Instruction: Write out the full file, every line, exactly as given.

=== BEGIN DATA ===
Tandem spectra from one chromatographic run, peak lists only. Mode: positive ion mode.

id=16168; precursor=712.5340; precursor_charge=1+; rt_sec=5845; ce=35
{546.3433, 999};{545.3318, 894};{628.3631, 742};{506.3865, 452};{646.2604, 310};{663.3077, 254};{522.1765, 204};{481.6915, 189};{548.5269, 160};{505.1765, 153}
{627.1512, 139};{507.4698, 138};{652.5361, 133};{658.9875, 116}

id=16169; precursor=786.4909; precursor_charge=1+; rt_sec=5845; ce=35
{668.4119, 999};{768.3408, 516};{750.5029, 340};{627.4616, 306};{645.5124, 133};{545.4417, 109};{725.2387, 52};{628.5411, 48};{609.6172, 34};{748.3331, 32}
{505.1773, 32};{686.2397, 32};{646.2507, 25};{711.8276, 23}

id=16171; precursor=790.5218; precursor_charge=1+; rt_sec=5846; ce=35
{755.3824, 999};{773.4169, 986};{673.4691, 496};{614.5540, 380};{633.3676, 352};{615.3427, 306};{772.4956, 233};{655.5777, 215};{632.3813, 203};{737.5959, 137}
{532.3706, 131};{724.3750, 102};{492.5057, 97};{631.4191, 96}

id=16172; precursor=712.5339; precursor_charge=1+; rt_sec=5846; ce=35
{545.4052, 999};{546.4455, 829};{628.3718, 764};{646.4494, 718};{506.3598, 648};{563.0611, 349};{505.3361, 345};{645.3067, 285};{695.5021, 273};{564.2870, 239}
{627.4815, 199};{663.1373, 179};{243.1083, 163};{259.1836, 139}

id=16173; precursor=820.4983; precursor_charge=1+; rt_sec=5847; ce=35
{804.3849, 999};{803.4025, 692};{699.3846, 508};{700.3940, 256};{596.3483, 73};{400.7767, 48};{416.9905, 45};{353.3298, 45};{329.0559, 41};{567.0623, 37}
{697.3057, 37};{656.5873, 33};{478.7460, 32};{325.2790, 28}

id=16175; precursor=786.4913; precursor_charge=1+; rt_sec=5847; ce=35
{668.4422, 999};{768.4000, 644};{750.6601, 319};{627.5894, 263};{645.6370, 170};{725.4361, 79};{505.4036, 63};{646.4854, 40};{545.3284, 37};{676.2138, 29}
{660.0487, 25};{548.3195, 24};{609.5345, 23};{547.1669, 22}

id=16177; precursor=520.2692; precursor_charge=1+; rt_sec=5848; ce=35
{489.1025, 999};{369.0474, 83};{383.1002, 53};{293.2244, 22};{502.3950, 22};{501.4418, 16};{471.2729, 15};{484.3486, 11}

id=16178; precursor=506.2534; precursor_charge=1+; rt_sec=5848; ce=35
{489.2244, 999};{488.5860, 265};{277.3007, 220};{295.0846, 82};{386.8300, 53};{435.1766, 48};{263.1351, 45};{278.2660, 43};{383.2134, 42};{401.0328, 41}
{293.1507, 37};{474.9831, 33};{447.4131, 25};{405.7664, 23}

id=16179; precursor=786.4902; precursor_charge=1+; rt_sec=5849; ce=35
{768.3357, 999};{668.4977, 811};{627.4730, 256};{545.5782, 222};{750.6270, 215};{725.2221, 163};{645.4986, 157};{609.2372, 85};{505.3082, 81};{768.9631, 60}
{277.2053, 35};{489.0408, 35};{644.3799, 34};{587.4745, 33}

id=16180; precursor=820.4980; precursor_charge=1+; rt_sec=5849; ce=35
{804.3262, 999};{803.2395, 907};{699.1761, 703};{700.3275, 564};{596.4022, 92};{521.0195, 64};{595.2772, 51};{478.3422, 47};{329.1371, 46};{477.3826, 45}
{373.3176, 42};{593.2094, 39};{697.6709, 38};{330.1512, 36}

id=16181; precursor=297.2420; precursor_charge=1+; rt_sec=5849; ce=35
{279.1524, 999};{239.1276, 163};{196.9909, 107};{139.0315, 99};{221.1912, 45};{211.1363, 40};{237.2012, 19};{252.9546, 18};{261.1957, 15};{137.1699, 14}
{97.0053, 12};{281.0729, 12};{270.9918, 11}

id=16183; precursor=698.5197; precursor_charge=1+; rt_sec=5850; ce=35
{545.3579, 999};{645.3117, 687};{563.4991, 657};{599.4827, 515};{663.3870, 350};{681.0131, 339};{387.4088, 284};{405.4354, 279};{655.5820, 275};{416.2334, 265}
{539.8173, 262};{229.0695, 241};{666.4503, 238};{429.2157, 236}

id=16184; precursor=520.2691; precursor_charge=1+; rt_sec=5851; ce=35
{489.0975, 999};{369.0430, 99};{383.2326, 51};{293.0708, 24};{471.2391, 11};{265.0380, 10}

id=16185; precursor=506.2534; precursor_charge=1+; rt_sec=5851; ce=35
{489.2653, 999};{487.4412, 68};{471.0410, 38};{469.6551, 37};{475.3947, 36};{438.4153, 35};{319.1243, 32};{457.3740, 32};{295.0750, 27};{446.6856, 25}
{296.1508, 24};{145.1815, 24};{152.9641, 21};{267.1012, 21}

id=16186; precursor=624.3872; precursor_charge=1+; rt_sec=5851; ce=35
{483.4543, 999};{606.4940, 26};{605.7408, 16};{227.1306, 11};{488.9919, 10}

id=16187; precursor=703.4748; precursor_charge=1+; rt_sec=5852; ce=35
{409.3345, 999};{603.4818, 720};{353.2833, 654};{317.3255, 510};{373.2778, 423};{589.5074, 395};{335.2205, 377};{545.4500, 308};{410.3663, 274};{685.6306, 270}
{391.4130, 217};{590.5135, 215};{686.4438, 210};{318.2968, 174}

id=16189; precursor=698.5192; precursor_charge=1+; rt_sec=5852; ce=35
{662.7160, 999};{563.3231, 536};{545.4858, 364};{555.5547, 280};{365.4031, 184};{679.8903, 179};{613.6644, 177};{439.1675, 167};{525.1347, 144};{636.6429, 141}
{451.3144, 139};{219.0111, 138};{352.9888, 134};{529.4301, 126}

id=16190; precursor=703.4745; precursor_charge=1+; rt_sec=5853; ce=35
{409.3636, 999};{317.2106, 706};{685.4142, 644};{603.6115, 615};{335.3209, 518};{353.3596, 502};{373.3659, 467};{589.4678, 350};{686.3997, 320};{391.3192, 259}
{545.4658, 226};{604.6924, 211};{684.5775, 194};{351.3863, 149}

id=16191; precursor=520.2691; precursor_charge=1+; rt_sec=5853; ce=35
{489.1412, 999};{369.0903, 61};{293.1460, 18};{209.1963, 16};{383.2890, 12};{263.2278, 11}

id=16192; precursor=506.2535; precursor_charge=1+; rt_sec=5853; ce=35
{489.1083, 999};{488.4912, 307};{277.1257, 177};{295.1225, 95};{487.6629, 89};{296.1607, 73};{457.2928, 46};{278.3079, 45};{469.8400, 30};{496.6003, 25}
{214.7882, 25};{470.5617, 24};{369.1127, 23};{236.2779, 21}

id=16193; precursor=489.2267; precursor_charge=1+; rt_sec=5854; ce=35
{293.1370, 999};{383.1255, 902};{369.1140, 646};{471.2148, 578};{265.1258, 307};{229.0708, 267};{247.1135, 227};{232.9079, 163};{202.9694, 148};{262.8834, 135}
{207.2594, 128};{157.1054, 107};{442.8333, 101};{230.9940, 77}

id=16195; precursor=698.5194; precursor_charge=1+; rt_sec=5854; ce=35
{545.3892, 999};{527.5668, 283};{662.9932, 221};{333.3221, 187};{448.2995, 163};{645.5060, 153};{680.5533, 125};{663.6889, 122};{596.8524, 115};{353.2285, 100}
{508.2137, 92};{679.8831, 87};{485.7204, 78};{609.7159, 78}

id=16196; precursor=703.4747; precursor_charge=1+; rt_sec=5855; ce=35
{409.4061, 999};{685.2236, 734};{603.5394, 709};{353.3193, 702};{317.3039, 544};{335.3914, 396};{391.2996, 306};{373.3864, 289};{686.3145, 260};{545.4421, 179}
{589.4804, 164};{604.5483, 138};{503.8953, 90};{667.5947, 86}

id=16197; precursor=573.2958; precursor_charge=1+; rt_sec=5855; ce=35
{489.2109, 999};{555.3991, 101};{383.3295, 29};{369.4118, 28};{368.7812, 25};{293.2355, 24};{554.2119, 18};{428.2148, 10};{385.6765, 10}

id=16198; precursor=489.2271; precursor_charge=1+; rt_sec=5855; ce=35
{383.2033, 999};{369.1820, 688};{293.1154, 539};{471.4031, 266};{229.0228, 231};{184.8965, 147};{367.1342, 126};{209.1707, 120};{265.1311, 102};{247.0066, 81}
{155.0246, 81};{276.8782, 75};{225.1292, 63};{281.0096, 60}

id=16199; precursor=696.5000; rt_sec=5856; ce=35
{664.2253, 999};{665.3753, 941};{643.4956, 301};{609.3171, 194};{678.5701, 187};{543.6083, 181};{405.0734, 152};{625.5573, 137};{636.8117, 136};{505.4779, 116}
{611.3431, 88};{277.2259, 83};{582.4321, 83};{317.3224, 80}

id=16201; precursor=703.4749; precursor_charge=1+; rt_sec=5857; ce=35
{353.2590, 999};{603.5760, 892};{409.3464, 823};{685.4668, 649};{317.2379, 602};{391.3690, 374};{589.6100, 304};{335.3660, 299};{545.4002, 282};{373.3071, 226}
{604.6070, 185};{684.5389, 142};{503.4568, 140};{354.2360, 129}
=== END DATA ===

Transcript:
Tandem spectra from one chromatographic run, peak lists only. Mode: positive ion mode.

id=16168; precursor=712.5340; precursor_charge=1+; rt_sec=5845; ce=35
{546.3433, 999};{545.3318, 894};{628.3631, 742};{506.3865, 452};{646.2604, 310};{663.3077, 254};{522.1765, 204};{481.6915, 189};{548.5269, 160};{505.1765, 153}
{627.1512, 139};{507.4698, 138};{652.5361, 133};{658.9875, 116}

id=16169; precursor=786.4909; precursor_charge=1+; rt_sec=5845; ce=35
{668.4119, 999};{768.3408, 516};{750.5029, 340};{627.4616, 306};{645.5124, 133};{545.4417, 109};{725.2387, 52};{628.5411, 48};{609.6172, 34};{748.3331, 32}
{505.1773, 32};{686.2397, 32};{646.2507, 25};{711.8276, 23}

id=16171; precursor=790.5218; precursor_charge=1+; rt_sec=5846; ce=35
{755.3824, 999};{773.4169, 986};{673.4691, 496};{614.5540, 380};{633.3676, 352};{615.3427, 306};{772.4956, 233};{655.5777, 215};{632.3813, 203};{737.5959, 137}
{532.3706, 131};{724.3750, 102};{492.5057, 97};{631.4191, 96}

id=16172; precursor=712.5339; precursor_charge=1+; rt_sec=5846; ce=35
{545.4052, 999};{546.4455, 829};{628.3718, 764};{646.4494, 718};{506.3598, 648};{563.0611, 349};{505.3361, 345};{645.3067, 285};{695.5021, 273};{564.2870, 239}
{627.4815, 199};{663.1373, 179};{243.1083, 163};{259.1836, 139}

id=16173; precursor=820.4983; precursor_charge=1+; rt_sec=5847; ce=35
{804.3849, 999};{803.4025, 692};{699.3846, 508};{700.3940, 256};{596.3483, 73};{400.7767, 48};{416.9905, 45};{353.3298, 45};{329.0559, 41};{567.0623, 37}
{697.3057, 37};{656.5873, 33};{478.7460, 32};{325.2790, 28}

id=16175; precursor=786.4913; precursor_charge=1+; rt_sec=5847; ce=35
{668.4422, 999};{768.4000, 644};{750.6601, 319};{627.5894, 263};{645.6370, 170};{725.4361, 79};{505.4036, 63};{646.4854, 40};{545.3284, 37};{676.2138, 29}
{660.0487, 25};{548.3195, 24};{609.5345, 23};{547.1669, 22}

id=16177; precursor=520.2692; precursor_charge=1+; rt_sec=5848; ce=35
{489.1025, 999};{369.0474, 83};{383.1002, 53};{293.2244, 22};{502.3950, 22};{501.4418, 16};{471.2729, 15};{484.3486, 11}

id=16178; precursor=506.2534; precursor_charge=1+; rt_sec=5848; ce=35
{489.2244, 999};{488.5860, 265};{277.3007, 220};{295.0846, 82};{386.8300, 53};{435.1766, 48};{263.1351, 45};{278.2660, 43};{383.2134, 42};{401.0328, 41}
{293.1507, 37};{474.9831, 33};{447.4131, 25};{405.7664, 23}

id=16179; precursor=786.4902; precursor_charge=1+; rt_sec=5849; ce=35
{768.3357, 999};{668.4977, 811};{627.4730, 256};{545.5782, 222};{750.6270, 215};{725.2221, 163};{645.4986, 157};{609.2372, 85};{505.3082, 81};{768.9631, 60}
{277.2053, 35};{489.0408, 35};{644.3799, 34};{587.4745, 33}

id=16180; precursor=820.4980; precursor_charge=1+; rt_sec=5849; ce=35
{804.3262, 999};{803.2395, 907};{699.1761, 703};{700.3275, 564};{596.4022, 92};{521.0195, 64};{595.2772, 51};{478.3422, 47};{329.1371, 46};{477.3826, 45}
{373.3176, 42};{593.2094, 39};{697.6709, 38};{330.1512, 36}

id=16181; precursor=297.2420; precursor_charge=1+; rt_sec=5849; ce=35
{279.1524, 999};{239.1276, 163};{196.9909, 107};{139.0315, 99};{221.1912, 45};{211.1363, 40};{237.2012, 19};{252.9546, 18};{261.1957, 15};{137.1699, 14}
{97.0053, 12};{281.0729, 12};{270.9918, 11}

id=16183; precursor=698.5197; precursor_charge=1+; rt_sec=5850; ce=35
{545.3579, 999};{645.3117, 687};{563.4991, 657};{599.4827, 515};{663.3870, 350};{681.0131, 339};{387.4088, 284};{405.4354, 279};{655.5820, 275};{416.2334, 265}
{539.8173, 262};{229.0695, 241};{666.4503, 238};{429.2157, 236}

id=16184; precursor=520.2691; precursor_charge=1+; rt_sec=5851; ce=35
{489.0975, 999};{369.0430, 99};{383.2326, 51};{293.0708, 24};{471.2391, 11};{265.0380, 10}

id=16185; precursor=506.2534; precursor_charge=1+; rt_sec=5851; ce=35
{489.2653, 999};{487.4412, 68};{471.0410, 38};{469.6551, 37};{475.3947, 36};{438.4153, 35};{319.1243, 32};{457.3740, 32};{295.0750, 27};{446.6856, 25}
{296.1508, 24};{145.1815, 24};{152.9641, 21};{267.1012, 21}

id=16186; precursor=624.3872; precursor_charge=1+; rt_sec=5851; ce=35
{483.4543, 999};{606.4940, 26};{605.7408, 16};{227.1306, 11};{488.9919, 10}

id=16187; precursor=703.4748; precursor_charge=1+; rt_sec=5852; ce=35
{409.3345, 999};{603.4818, 720};{353.2833, 654};{317.3255, 510};{373.2778, 423};{589.5074, 395};{335.2205, 377};{545.4500, 308};{410.3663, 274};{685.6306, 270}
{391.4130, 217};{590.5135, 215};{686.4438, 210};{318.2968, 174}

id=16189; precursor=698.5192; precursor_charge=1+; rt_sec=5852; ce=35
{662.7160, 999};{563.3231, 536};{545.4858, 364};{555.5547, 280};{365.4031, 184};{679.8903, 179};{613.6644, 177};{439.1675, 167};{525.1347, 144};{636.6429, 141}
{451.3144, 139};{219.0111, 138};{352.9888, 134};{529.4301, 126}

id=16190; precursor=703.4745; precursor_charge=1+; rt_sec=5853; ce=35
{409.3636, 999};{317.2106, 706};{685.4142, 644};{603.6115, 615};{335.3209, 518};{353.3596, 502};{373.3659, 467};{589.4678, 350};{686.3997, 320};{391.3192, 259}
{545.4658, 226};{604.6924, 211};{684.5775, 194};{351.3863, 149}

id=16191; precursor=520.2691; precursor_charge=1+; rt_sec=5853; ce=35
{489.1412, 999};{369.0903, 61};{293.1460, 18};{209.1963, 16};{383.2890, 12};{263.2278, 11}

id=16192; precursor=506.2535; precursor_charge=1+; rt_sec=5853; ce=35
{489.1083, 999};{488.4912, 307};{277.1257, 177};{295.1225, 95};{487.6629, 89};{296.1607, 73};{457.2928, 46};{278.3079, 45};{469.8400, 30};{496.6003, 25}
{214.7882, 25};{470.5617, 24};{369.1127, 23};{236.2779, 21}

id=16193; precursor=489.2267; precursor_charge=1+; rt_sec=5854; ce=35
{293.1370, 999};{383.1255, 902};{369.1140, 646};{471.2148, 578};{265.1258, 307};{229.0708, 267};{247.1135, 227};{232.9079, 163};{202.9694, 148};{262.8834, 135}
{207.2594, 128};{157.1054, 107};{442.8333, 101};{230.9940, 77}

id=16195; precursor=698.5194; precursor_charge=1+; rt_sec=5854; ce=35
{545.3892, 999};{527.5668, 283};{662.9932, 221};{333.3221, 187};{448.2995, 163};{645.5060, 153};{680.5533, 125};{663.6889, 122};{596.8524, 115};{353.2285, 100}
{508.2137, 92};{679.8831, 87};{485.7204, 78};{609.7159, 78}

id=16196; precursor=703.4747; precursor_charge=1+; rt_sec=5855; ce=35
{409.4061, 999};{685.2236, 734};{603.5394, 709};{353.3193, 702};{317.3039, 544};{335.3914, 396};{391.2996, 306};{373.3864, 289};{686.3145, 260};{545.4421, 179}
{589.4804, 164};{604.5483, 138};{503.8953, 90};{667.5947, 86}

id=16197; precursor=573.2958; precursor_charge=1+; rt_sec=5855; ce=35
{489.2109, 999};{555.3991, 101};{383.3295, 29};{369.4118, 28};{368.7812, 25};{293.2355, 24};{554.2119, 18};{428.2148, 10};{385.6765, 10}

id=16198; precursor=489.2271; precursor_charge=1+; rt_sec=5855; ce=35
{383.2033, 999};{369.1820, 688};{293.1154, 539};{471.4031, 266};{229.0228, 231};{184.8965, 147};{367.1342, 126};{209.1707, 120};{265.1311, 102};{247.0066, 81}
{155.0246, 81};{276.8782, 75};{225.1292, 63};{281.0096, 60}

id=16199; precursor=696.5000; rt_sec=5856; ce=35
{664.2253, 999};{665.3753, 941};{643.4956, 301};{609.3171, 194};{678.5701, 187};{543.6083, 181};{405.0734, 152};{625.5573, 137};{636.8117, 136};{505.4779, 116}
{611.3431, 88};{277.2259, 83};{582.4321, 83};{317.3224, 80}

id=16201; precursor=703.4749; precursor_charge=1+; rt_sec=5857; ce=35
{353.2590, 999};{603.5760, 892};{409.3464, 823};{685.4668, 649};{317.2379, 602};{391.3690, 374};{589.6100, 304};{335.3660, 299};{545.4002, 282};{373.3071, 226}
{604.6070, 185};{684.5389, 142};{503.4568, 140};{354.2360, 129}